Sandigan denies Faeldon’s bid to travel to US, South Korea

Elizabeth Marcelo - The Philippine Star
Sandigan denies Faeldonâs bid to travel to US, South Korea
STAR / File

MANILA, Philippines — The Sandiganbayan has denied the request of former Customs chief Nicanor Faeldon to travel to the United States and South Korea, pointing out that he is a flight risk with his history of escaping military custody twice after taking part in the 2003 Oakwood mutiny.

In a six-page resolution promulgated on Sept. 14, the anti-graft court’s Fifth Division said Faeldon failed to show the necessity of allowing him to travel to the US from Sept. 16 to 30 and to South Korea from Oct. 15 to 22.

The court dismissed as “uncertain” and “utterly insufficient” Faeldon’s claim that he is set to meet as an “informal backdoor facilitator” with some foreign partners and stakeholders who are supposedly “willing to help in the improvement of the country’s economy.”

The Fifth Division noted that Faeldon did not even provide the details to back his travel request, such as his itinerary and return flight information.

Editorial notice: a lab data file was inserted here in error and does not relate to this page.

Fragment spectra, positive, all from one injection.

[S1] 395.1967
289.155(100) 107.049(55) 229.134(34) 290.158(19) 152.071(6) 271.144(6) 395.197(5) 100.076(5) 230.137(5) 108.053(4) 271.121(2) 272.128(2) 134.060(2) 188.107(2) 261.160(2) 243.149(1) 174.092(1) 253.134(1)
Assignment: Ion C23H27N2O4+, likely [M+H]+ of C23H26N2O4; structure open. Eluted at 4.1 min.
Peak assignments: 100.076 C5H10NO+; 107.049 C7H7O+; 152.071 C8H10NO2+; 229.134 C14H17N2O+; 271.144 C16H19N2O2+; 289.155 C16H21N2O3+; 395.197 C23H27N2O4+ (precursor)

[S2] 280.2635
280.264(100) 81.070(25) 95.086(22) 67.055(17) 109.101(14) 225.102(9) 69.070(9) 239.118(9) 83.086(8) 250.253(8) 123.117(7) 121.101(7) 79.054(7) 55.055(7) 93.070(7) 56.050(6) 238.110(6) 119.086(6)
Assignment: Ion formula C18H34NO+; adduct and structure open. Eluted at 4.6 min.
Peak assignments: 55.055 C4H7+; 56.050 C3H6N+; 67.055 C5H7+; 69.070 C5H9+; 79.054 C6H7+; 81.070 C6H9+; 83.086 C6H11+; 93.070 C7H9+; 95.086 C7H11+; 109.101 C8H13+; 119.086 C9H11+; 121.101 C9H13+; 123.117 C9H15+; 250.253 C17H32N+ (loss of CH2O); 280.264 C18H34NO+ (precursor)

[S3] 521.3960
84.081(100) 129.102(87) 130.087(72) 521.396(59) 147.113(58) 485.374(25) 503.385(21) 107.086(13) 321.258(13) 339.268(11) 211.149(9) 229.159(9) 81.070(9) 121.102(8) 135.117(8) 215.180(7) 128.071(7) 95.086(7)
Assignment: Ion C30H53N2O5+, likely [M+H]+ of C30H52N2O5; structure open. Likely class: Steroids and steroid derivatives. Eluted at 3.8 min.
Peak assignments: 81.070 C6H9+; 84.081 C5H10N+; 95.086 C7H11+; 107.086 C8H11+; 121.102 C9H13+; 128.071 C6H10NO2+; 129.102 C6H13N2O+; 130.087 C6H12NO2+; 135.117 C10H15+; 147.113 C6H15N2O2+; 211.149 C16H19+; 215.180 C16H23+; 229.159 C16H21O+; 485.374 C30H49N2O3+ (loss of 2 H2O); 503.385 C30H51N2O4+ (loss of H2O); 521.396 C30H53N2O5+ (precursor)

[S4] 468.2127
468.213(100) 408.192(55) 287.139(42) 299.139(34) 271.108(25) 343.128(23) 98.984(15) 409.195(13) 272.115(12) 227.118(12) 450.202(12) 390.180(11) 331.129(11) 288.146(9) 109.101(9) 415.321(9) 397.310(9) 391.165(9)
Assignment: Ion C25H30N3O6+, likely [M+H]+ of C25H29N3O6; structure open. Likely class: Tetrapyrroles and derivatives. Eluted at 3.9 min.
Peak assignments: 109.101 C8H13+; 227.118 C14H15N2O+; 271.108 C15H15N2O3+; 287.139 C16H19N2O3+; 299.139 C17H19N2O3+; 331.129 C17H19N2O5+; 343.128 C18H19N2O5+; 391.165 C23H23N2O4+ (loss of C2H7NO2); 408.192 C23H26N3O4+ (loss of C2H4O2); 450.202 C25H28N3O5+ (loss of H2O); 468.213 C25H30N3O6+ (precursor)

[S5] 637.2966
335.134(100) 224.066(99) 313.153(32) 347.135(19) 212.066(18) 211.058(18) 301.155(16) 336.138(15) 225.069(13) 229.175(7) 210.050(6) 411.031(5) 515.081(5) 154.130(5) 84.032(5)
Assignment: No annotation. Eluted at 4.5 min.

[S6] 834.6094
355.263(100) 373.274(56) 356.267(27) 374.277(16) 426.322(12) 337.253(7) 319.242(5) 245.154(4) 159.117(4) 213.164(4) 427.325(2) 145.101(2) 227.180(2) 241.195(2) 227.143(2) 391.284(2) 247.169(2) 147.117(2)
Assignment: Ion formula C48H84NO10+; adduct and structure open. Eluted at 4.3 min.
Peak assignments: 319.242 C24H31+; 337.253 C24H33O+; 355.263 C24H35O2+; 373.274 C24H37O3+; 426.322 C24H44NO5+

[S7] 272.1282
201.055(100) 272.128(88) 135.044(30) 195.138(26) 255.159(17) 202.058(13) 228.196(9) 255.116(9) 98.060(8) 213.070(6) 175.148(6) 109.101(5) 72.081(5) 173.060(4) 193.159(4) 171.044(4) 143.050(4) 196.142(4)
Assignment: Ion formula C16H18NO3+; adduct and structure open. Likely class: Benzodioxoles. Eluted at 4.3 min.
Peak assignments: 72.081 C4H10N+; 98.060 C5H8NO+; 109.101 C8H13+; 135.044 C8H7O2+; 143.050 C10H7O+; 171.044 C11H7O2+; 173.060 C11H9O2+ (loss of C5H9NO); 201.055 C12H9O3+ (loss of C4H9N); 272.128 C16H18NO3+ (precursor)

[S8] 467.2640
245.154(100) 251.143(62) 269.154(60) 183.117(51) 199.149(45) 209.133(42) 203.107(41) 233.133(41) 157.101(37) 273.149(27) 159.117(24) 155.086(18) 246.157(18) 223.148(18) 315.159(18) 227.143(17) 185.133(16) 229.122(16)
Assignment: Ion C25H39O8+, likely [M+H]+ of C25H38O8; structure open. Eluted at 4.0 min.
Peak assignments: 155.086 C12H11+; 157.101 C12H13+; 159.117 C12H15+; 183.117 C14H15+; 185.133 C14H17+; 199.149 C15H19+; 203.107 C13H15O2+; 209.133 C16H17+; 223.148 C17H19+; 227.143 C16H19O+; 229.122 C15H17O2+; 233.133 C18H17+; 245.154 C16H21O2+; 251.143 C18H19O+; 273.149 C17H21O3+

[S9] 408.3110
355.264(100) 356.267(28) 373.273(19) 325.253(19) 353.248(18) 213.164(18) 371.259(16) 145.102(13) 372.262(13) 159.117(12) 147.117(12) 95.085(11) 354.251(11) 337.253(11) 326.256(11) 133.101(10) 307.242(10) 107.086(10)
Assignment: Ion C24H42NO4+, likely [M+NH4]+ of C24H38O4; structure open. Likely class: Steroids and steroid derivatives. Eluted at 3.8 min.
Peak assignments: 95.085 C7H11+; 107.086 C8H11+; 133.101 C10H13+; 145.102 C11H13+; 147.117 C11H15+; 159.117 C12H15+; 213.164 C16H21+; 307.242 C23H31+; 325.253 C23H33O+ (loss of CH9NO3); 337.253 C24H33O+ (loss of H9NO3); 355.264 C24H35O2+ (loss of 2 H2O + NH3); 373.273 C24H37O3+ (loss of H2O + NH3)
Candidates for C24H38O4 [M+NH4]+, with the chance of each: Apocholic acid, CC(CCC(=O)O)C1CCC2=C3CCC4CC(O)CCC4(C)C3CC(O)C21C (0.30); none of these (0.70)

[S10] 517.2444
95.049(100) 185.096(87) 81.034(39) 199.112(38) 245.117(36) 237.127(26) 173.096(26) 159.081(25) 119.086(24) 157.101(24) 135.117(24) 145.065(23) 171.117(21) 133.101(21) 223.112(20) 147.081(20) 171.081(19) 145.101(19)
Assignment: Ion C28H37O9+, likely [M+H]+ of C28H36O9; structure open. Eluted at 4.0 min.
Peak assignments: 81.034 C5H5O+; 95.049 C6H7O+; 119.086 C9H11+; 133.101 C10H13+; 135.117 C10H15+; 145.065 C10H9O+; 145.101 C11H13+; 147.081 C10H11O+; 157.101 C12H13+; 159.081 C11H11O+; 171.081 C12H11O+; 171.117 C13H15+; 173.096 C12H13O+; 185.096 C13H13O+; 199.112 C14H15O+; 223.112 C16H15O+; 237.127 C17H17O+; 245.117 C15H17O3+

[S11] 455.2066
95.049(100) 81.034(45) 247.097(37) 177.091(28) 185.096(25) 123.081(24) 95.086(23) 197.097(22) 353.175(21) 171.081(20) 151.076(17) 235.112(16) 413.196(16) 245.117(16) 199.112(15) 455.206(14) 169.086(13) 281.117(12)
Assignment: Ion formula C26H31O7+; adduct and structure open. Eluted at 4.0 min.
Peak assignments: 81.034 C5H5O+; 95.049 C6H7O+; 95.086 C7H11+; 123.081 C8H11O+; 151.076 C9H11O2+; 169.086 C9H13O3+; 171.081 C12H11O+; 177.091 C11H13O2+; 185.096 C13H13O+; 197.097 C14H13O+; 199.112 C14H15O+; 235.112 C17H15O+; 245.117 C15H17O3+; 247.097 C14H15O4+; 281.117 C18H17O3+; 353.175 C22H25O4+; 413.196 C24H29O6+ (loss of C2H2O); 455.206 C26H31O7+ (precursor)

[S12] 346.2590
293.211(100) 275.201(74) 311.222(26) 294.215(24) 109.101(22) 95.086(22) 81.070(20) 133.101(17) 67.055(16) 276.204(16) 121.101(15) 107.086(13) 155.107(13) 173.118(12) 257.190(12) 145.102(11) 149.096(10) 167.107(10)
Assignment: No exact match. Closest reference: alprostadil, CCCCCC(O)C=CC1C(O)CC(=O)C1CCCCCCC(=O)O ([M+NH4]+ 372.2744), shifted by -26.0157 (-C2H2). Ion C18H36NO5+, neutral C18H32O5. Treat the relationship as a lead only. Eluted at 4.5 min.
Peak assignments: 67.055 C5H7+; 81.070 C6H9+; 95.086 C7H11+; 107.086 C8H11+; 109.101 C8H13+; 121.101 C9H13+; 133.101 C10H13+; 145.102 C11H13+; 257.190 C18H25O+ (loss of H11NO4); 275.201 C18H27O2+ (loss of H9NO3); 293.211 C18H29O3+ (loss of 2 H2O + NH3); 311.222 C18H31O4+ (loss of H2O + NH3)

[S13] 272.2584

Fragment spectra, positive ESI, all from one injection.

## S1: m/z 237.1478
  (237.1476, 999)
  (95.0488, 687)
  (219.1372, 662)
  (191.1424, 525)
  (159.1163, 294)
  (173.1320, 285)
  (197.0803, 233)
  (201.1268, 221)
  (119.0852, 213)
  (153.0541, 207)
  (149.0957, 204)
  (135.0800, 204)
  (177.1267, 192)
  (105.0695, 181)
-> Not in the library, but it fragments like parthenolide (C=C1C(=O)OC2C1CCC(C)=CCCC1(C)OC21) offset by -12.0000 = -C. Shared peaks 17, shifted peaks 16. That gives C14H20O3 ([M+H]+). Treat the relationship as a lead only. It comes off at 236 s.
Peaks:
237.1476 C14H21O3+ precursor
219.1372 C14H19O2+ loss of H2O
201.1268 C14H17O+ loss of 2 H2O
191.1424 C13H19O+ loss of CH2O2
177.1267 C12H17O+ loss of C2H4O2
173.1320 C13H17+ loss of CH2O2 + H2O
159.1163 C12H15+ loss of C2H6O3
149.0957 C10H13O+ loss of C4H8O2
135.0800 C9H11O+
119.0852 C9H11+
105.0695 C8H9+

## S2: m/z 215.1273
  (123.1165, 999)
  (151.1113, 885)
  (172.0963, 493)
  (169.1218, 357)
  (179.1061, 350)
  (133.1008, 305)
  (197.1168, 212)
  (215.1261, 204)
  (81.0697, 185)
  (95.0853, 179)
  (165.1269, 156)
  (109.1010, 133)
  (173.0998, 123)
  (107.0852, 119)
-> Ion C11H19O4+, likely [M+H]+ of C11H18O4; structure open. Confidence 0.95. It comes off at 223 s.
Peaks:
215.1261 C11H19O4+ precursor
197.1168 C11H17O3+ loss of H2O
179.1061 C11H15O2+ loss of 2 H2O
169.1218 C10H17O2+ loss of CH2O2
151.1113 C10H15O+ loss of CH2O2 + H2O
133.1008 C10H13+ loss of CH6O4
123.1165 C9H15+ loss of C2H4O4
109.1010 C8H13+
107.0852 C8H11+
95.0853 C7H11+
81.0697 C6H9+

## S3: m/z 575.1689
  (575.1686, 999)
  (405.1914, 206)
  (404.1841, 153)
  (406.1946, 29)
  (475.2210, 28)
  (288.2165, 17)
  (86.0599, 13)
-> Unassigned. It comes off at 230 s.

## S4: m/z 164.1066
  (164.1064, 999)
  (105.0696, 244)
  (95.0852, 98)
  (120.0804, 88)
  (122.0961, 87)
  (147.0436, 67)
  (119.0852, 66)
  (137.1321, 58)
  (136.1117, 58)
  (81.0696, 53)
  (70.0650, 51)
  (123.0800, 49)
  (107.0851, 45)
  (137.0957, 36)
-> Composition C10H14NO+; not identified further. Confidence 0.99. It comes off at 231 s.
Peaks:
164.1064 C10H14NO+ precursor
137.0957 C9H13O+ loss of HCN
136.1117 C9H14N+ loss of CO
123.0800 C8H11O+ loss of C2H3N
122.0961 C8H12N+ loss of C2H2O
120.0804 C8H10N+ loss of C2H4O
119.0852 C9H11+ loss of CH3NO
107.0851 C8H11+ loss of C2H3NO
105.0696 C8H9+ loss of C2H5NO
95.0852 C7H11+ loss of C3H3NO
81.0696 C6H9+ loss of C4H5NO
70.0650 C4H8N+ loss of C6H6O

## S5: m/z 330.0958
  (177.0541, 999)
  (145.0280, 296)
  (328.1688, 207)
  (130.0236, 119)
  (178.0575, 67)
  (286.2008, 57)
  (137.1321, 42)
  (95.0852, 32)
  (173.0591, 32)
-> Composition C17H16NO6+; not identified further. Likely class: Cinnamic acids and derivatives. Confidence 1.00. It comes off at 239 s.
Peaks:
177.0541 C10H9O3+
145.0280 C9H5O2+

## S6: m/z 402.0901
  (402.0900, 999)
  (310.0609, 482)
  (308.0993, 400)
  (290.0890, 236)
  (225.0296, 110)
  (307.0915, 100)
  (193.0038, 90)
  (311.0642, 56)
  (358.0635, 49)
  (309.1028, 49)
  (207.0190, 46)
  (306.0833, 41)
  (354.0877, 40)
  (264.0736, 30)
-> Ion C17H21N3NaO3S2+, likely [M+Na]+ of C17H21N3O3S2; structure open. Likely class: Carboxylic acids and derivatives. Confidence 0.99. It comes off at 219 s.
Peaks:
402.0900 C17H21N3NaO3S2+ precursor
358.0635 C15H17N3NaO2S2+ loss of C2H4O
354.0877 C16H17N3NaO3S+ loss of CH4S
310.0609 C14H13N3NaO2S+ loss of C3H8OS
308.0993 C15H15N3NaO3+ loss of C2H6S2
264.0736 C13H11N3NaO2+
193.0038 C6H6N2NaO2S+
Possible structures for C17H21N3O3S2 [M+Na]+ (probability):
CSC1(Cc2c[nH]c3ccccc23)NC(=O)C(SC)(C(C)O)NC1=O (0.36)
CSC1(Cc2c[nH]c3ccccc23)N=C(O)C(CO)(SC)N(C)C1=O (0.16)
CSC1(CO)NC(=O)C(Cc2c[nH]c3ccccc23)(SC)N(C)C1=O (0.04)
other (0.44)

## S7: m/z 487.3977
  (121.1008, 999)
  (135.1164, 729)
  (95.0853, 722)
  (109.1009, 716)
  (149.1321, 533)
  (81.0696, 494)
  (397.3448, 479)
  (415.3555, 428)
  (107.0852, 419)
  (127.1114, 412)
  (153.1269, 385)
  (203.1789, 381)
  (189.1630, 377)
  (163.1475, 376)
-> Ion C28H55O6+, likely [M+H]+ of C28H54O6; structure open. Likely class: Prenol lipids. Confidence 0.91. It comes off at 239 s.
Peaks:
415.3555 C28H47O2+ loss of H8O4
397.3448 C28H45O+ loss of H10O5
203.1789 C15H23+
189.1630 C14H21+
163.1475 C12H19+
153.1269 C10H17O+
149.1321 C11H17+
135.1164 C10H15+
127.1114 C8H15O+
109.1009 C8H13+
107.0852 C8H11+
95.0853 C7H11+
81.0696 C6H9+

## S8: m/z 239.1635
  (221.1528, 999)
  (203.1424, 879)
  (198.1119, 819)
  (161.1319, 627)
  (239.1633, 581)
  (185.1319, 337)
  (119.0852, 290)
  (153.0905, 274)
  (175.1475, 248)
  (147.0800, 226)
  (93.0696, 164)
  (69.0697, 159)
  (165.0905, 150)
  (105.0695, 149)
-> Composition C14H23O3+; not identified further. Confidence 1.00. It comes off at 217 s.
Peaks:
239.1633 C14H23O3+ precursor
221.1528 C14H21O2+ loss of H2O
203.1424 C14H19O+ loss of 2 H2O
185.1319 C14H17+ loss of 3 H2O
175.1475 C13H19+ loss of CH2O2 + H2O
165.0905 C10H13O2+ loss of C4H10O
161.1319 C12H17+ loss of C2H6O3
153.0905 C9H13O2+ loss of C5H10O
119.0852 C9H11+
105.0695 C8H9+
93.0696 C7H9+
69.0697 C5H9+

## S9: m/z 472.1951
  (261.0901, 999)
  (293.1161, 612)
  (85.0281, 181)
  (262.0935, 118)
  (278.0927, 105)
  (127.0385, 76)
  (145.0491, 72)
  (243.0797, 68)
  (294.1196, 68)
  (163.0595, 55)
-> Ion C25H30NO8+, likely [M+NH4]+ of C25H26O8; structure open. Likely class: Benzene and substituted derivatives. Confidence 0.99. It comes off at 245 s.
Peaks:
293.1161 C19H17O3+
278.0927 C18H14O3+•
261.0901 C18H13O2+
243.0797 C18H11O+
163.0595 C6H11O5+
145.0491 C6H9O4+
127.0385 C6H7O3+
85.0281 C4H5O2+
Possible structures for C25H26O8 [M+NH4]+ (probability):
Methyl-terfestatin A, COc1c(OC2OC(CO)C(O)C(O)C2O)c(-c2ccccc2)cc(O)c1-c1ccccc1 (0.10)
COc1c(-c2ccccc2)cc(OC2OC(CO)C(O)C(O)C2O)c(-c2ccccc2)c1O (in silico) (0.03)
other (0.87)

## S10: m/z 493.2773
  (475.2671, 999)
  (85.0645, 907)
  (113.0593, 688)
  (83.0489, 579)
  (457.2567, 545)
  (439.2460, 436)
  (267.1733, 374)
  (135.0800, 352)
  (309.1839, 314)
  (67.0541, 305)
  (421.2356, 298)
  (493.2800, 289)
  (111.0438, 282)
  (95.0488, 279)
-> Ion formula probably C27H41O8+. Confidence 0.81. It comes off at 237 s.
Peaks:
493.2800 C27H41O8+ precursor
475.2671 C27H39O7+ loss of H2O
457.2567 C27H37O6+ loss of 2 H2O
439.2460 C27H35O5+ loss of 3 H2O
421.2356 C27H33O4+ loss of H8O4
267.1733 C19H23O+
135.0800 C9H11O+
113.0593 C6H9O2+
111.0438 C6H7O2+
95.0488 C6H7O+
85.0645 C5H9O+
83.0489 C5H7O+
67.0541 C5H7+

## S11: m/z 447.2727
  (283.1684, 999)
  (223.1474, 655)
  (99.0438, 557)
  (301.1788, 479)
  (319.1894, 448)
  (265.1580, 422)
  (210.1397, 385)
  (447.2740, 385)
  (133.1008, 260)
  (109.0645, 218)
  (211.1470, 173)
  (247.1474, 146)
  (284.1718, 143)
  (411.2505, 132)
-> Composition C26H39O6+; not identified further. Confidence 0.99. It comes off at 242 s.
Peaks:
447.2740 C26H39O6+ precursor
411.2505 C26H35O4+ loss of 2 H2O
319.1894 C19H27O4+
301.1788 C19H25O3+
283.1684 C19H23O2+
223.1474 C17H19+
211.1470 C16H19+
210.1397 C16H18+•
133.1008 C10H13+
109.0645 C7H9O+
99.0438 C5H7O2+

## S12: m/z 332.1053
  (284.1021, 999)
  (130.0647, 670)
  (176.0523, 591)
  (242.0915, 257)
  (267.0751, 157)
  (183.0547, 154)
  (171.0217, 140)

“Indeed, even the alleged purpose of the requested foreign travels undeniably appears to be uncertain. Therefore, absent a concrete and substantial purpose, the court cannot simply rely on his claim of necessity, more so that he is now a private citizen, having been separated from the military service since Sept. 5, 2019,” the court said.

The Sandiganbayan also said that Faeldon’s “reputation as a former escapee creates doubt on whether he would return to the Philippines if permitted to travel abroad.”

The Fifth Division noted that Faeldon had escaped authorities twice – first in December 2005 and second in November 2007. He surrendered to authorities in July 2010.

Faeldon is facing graft charges filed by the ombudsman last year.

The cases stemmed from the release of two shipments of Vietnamese rice totaling 40,000 bags from the Cagayan De Oro Port between March and June 2017 when he was Customs commissioner.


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